Covid Testing in Deer

cyberstag

Well-Known Member
Remarkable coincidence.... a long standing customer asked just today if my Venison had been TB tested and he was quite serious.

Willowbank.
If your customer asked the question and he was serious were you able to give him the correct answer? If you were talking about wild venison presumably the answer would have been that they had not been tested, nor had they had proper meat inspection if they had gone through a game dealer because all the most important bits that needed inspection would have been removed by the "hunter" prior to arrival at the game dealer.

This is what makes a mockery of current FSA rules. Farmed deer must go live to an abattoir where EVERYTHING is inspected thoroughly. Any TB failure then triggers a movement restriction. If you want to try and clear your herd of TB you will probably be asked to skin test the whole lot which is totally meaningless and a waste of time, effort and money. More meaningful is to do the skin teat followed by the blood test, if Defra will pay for it or if you can afford to pay for it. Even then nobody knows yet how effective the combination is. It also means putting you deer through the handling system three times; Day 1 and 3 for the skin test and about 3 weeks later for the blood test. And all probably needing to be done twice per year if you can find the windows between calving and de-antlering.

I feel it is only a matter of time before deer will be classed as either wild or farmed; no halfway house for parks etc. Yes, very tough for some people but how else can the food hygiene standards for venison be trusted by the public.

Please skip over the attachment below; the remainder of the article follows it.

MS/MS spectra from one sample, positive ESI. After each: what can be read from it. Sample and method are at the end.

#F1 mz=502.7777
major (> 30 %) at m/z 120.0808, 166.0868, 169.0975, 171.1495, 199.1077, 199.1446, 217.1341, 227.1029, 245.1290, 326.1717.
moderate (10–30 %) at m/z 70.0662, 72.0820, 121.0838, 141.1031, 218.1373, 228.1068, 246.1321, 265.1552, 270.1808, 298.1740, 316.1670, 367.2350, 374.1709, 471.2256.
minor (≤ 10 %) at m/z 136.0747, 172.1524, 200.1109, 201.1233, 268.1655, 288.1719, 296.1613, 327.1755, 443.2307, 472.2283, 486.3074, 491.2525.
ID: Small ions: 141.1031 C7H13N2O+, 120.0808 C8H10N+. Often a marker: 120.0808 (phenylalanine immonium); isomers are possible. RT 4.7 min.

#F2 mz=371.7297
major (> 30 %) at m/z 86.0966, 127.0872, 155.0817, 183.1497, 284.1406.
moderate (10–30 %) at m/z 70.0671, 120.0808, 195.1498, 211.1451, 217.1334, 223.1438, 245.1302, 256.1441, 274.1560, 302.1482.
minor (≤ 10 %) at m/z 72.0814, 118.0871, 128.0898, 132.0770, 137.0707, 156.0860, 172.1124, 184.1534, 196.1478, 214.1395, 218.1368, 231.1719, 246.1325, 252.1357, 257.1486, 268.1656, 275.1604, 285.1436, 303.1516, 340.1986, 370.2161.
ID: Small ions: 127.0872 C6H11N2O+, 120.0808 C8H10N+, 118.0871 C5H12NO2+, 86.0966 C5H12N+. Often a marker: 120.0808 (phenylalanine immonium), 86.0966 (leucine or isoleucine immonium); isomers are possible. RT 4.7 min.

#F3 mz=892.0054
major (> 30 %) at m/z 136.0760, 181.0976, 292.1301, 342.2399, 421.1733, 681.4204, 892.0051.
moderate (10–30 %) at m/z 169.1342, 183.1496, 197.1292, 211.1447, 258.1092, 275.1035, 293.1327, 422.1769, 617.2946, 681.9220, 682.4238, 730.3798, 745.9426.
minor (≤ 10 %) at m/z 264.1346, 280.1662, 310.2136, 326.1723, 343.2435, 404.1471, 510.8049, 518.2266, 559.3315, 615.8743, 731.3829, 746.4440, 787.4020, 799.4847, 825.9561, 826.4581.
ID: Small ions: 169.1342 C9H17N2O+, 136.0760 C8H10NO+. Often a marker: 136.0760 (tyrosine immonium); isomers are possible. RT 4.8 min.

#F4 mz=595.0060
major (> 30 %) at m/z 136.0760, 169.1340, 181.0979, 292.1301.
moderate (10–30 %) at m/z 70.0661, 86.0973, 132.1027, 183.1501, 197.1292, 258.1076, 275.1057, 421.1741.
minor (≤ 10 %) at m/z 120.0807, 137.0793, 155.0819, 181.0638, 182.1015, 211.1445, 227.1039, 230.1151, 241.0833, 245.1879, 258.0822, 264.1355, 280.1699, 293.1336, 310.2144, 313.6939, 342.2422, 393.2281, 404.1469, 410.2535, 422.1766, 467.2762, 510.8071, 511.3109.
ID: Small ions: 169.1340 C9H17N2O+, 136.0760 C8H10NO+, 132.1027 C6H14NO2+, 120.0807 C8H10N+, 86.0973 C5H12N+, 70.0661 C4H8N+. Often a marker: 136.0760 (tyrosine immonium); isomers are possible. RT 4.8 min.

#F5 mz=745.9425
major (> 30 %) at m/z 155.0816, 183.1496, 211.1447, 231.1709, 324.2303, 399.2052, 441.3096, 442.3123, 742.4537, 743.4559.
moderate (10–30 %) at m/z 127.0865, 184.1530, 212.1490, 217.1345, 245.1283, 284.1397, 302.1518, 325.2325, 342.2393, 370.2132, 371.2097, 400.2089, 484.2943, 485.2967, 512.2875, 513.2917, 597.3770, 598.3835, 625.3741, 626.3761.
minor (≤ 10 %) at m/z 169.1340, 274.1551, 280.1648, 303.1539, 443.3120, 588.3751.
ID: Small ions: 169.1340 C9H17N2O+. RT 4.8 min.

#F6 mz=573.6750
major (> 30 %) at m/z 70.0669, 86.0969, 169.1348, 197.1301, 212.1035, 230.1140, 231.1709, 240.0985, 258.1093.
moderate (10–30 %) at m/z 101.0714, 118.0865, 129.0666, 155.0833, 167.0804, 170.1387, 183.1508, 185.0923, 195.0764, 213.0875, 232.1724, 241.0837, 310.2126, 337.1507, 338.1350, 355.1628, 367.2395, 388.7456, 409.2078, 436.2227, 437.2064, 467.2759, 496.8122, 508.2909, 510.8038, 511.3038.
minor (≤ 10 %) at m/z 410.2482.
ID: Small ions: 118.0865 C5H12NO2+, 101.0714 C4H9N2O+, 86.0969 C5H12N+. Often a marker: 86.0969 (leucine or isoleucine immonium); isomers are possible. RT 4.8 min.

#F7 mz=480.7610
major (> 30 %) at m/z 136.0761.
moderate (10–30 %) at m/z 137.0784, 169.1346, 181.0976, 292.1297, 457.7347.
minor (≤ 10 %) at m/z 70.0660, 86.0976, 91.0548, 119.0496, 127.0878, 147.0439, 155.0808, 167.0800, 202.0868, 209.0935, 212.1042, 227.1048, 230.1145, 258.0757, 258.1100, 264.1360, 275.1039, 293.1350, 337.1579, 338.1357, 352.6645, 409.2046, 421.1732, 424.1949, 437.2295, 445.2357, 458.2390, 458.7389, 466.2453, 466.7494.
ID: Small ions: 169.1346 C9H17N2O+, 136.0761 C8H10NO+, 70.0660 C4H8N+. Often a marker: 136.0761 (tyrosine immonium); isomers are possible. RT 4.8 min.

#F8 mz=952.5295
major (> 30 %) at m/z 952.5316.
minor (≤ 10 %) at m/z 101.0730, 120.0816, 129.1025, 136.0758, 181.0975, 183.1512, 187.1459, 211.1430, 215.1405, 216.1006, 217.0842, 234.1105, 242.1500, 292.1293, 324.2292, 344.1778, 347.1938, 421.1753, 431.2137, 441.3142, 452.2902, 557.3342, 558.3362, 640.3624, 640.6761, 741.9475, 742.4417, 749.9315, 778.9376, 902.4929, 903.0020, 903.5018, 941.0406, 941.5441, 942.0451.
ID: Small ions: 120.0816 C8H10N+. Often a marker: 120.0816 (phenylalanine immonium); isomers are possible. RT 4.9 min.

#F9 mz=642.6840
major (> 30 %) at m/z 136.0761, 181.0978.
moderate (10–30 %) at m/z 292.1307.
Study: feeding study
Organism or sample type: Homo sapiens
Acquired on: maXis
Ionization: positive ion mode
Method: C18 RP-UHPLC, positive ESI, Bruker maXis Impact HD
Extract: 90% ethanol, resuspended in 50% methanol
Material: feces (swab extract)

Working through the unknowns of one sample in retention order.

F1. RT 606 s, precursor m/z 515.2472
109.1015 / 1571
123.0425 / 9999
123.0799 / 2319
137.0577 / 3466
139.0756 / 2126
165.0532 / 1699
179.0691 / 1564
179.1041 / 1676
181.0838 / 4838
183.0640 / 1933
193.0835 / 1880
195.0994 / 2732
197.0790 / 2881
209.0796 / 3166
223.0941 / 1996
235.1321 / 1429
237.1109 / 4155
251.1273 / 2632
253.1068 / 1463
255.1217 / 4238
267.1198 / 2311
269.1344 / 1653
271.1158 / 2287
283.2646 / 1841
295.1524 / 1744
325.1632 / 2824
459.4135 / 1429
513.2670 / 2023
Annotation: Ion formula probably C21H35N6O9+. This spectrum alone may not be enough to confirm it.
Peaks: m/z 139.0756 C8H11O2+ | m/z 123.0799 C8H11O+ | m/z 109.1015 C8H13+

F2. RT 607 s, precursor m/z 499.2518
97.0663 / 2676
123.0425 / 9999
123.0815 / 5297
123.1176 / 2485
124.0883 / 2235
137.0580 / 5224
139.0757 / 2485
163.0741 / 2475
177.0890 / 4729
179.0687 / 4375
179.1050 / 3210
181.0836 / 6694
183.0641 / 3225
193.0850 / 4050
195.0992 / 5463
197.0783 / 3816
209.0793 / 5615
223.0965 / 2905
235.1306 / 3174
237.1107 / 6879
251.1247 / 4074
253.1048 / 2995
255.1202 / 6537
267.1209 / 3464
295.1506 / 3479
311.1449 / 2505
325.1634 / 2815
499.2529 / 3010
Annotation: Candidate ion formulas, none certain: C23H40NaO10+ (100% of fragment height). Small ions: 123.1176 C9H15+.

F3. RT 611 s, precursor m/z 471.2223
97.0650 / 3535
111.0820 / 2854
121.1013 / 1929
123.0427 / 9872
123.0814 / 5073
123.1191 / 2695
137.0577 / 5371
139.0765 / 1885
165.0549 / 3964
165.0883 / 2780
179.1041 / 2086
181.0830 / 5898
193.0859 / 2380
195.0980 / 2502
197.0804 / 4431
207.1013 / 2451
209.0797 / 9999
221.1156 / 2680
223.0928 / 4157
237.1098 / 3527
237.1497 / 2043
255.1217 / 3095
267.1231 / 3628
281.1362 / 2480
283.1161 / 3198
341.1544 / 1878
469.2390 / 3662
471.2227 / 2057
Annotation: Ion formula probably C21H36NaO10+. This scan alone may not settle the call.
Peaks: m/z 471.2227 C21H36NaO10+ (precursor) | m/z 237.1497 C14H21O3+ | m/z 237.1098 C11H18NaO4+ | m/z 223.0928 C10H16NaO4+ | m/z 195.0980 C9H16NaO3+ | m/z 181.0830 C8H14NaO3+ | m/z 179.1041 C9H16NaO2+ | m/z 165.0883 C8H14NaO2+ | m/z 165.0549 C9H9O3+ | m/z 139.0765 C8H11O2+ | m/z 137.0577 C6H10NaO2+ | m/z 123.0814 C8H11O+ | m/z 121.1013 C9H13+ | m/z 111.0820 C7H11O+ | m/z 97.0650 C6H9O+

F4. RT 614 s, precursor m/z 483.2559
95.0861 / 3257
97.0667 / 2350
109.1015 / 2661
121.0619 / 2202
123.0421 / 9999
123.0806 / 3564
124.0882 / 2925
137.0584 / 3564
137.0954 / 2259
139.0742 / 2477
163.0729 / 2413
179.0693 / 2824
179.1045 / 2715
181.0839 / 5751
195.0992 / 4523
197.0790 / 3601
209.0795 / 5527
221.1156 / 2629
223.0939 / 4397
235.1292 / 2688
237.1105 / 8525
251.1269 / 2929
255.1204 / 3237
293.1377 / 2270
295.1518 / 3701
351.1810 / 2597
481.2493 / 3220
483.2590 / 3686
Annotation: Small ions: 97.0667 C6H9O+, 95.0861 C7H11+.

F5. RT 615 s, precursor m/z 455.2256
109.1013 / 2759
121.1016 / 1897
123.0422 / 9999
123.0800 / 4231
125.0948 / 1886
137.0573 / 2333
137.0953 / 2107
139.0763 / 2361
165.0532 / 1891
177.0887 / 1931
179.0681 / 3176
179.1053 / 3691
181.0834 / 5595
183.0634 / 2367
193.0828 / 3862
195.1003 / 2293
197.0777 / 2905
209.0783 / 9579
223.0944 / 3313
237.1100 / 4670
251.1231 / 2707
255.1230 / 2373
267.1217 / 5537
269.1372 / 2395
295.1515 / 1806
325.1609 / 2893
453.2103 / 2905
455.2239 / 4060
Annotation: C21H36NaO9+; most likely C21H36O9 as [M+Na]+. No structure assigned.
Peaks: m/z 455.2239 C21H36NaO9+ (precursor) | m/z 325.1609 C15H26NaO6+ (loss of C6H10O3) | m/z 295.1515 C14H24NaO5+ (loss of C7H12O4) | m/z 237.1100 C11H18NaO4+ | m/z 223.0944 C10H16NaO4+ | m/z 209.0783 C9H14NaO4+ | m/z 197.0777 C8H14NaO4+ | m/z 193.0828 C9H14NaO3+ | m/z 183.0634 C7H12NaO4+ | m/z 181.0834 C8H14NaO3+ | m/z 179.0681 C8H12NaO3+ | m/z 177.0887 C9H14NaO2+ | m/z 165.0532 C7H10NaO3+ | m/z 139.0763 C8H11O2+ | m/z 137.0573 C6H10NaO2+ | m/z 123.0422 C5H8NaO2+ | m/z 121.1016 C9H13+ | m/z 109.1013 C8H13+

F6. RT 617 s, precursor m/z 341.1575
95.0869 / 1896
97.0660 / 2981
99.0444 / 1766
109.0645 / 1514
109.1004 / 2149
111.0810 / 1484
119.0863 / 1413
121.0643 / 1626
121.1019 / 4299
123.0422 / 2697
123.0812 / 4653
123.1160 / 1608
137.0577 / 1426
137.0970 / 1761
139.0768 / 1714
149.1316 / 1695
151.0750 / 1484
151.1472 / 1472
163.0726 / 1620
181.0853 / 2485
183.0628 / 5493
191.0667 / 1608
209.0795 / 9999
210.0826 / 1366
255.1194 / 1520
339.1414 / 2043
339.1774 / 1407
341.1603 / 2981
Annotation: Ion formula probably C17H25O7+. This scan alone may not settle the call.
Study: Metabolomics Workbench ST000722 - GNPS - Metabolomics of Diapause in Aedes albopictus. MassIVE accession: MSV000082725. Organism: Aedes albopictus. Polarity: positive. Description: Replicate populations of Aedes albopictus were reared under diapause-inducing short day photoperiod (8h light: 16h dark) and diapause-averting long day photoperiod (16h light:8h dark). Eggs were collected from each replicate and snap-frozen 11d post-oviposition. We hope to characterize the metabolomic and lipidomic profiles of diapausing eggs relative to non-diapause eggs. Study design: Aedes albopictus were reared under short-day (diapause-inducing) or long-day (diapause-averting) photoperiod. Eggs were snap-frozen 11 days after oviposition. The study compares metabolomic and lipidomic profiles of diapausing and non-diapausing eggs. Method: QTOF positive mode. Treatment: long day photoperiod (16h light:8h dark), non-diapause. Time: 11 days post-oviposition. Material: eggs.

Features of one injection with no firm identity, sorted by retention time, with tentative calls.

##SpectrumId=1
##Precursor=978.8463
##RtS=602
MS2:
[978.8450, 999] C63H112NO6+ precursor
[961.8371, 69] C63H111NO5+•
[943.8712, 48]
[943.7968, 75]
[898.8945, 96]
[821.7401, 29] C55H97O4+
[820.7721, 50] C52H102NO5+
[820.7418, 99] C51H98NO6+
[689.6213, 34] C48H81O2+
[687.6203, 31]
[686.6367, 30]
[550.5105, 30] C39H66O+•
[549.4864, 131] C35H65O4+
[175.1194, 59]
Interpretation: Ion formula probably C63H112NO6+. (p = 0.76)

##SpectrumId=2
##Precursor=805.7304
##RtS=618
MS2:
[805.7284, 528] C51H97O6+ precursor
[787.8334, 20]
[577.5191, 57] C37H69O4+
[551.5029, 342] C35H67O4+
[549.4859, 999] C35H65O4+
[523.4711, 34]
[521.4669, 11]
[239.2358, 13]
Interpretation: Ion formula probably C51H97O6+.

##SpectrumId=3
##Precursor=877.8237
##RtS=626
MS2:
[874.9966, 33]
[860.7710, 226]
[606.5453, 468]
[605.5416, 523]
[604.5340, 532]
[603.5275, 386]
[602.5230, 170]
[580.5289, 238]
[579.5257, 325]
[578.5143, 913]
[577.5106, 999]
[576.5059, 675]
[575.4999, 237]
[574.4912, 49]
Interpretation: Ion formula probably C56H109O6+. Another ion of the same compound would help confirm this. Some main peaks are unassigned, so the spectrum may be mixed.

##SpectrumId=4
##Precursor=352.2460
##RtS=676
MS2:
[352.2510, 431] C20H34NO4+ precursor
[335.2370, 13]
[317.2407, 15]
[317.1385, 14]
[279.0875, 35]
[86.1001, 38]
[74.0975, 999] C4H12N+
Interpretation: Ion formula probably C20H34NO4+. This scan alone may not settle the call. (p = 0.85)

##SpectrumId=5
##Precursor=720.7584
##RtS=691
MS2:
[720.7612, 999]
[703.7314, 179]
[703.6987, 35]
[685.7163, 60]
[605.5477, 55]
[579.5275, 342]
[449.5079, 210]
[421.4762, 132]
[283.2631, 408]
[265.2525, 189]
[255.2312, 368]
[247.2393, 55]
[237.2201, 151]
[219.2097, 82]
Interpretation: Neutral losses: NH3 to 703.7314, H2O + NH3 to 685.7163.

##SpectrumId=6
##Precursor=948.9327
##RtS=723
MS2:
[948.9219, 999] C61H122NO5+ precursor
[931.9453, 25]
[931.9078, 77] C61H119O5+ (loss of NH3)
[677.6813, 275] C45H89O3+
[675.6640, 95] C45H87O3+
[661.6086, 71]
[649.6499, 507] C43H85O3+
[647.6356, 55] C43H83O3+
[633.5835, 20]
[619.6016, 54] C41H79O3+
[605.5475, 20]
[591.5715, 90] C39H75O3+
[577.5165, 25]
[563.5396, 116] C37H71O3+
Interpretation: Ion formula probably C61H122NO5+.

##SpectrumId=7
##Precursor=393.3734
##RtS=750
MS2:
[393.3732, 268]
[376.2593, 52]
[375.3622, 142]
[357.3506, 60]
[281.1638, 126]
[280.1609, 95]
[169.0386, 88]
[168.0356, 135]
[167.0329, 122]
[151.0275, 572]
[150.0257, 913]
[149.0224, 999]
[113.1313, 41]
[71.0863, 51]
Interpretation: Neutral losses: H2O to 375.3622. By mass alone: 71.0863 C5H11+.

With farmed deer there should be records kept of all medicines administered (if any) and complete control of everything they eat. Wild deer in contrast can have chomped there way through the most heavily sprayed crop in the area in the days before beings shot. You could google the info on Glyphosate poisoning which it is alleged is the real cause of leaky gut syndrome. Of course many regular livestock farmers will have used Glyphosate so cattle and sheep could also be affected; its just all part of the complications of food production in our world where profit drives everything.
 

willowbank

Well-Known Member
If your customer asked the question and he was serious were you able to give him the correct answer? If you were talking about wild venison presumably the answer would have been that they had not been tested, nor had they had proper meat inspection if they had gone through a game dealer because all the most important bits that needed inspection would have been removed by the "hunter" prior to arrival at the game dealer.

This is what makes a mockery of current FSA rules. Farmed deer must go live to an abattoir where EVERYTHING is inspected thoroughly. Any TB failure then triggers a movement restriction. If you want to try and clear your herd of TB you will probably be asked to skin test the whole lot which is totally meaningless and a waste of time, effort and money. More meaningful is to do the skin teat followed by the blood test, if Defra will pay for it or if you can afford to pay for it. Even then nobody knows yet how effective the combination is. It also means putting you deer through the handling system three times; Day 1 and 3 for the skin test and about 3 weeks later for the blood test. And all probably needing to be done twice per year if you can find the windows between calving and de-antlering.

I feel it is only a matter of time before deer will be classed as either wild or farmed; no halfway house for parks etc. Yes, very tough for some people but how else can the food hygiene standards for venison be trusted by the public.
With farmed deer there should be records kept of all medicines administered (if any) and complete control of everything they eat. Wild deer in contrast can have chomped there way through the most heavily sprayed crop in the area in the days before beings shot. You could google the info on Glyphosate poisoning which it is alleged is the real cause of leaky gut syndrome. Of course many regular livestock farmers will have used Glyphosate so cattle and sheep could also be affected; its just all part of the complications of food production in our world where profit drives everything.

My what a bundle of fun you are, just made everyone turn veggie 😂

Willowbank
 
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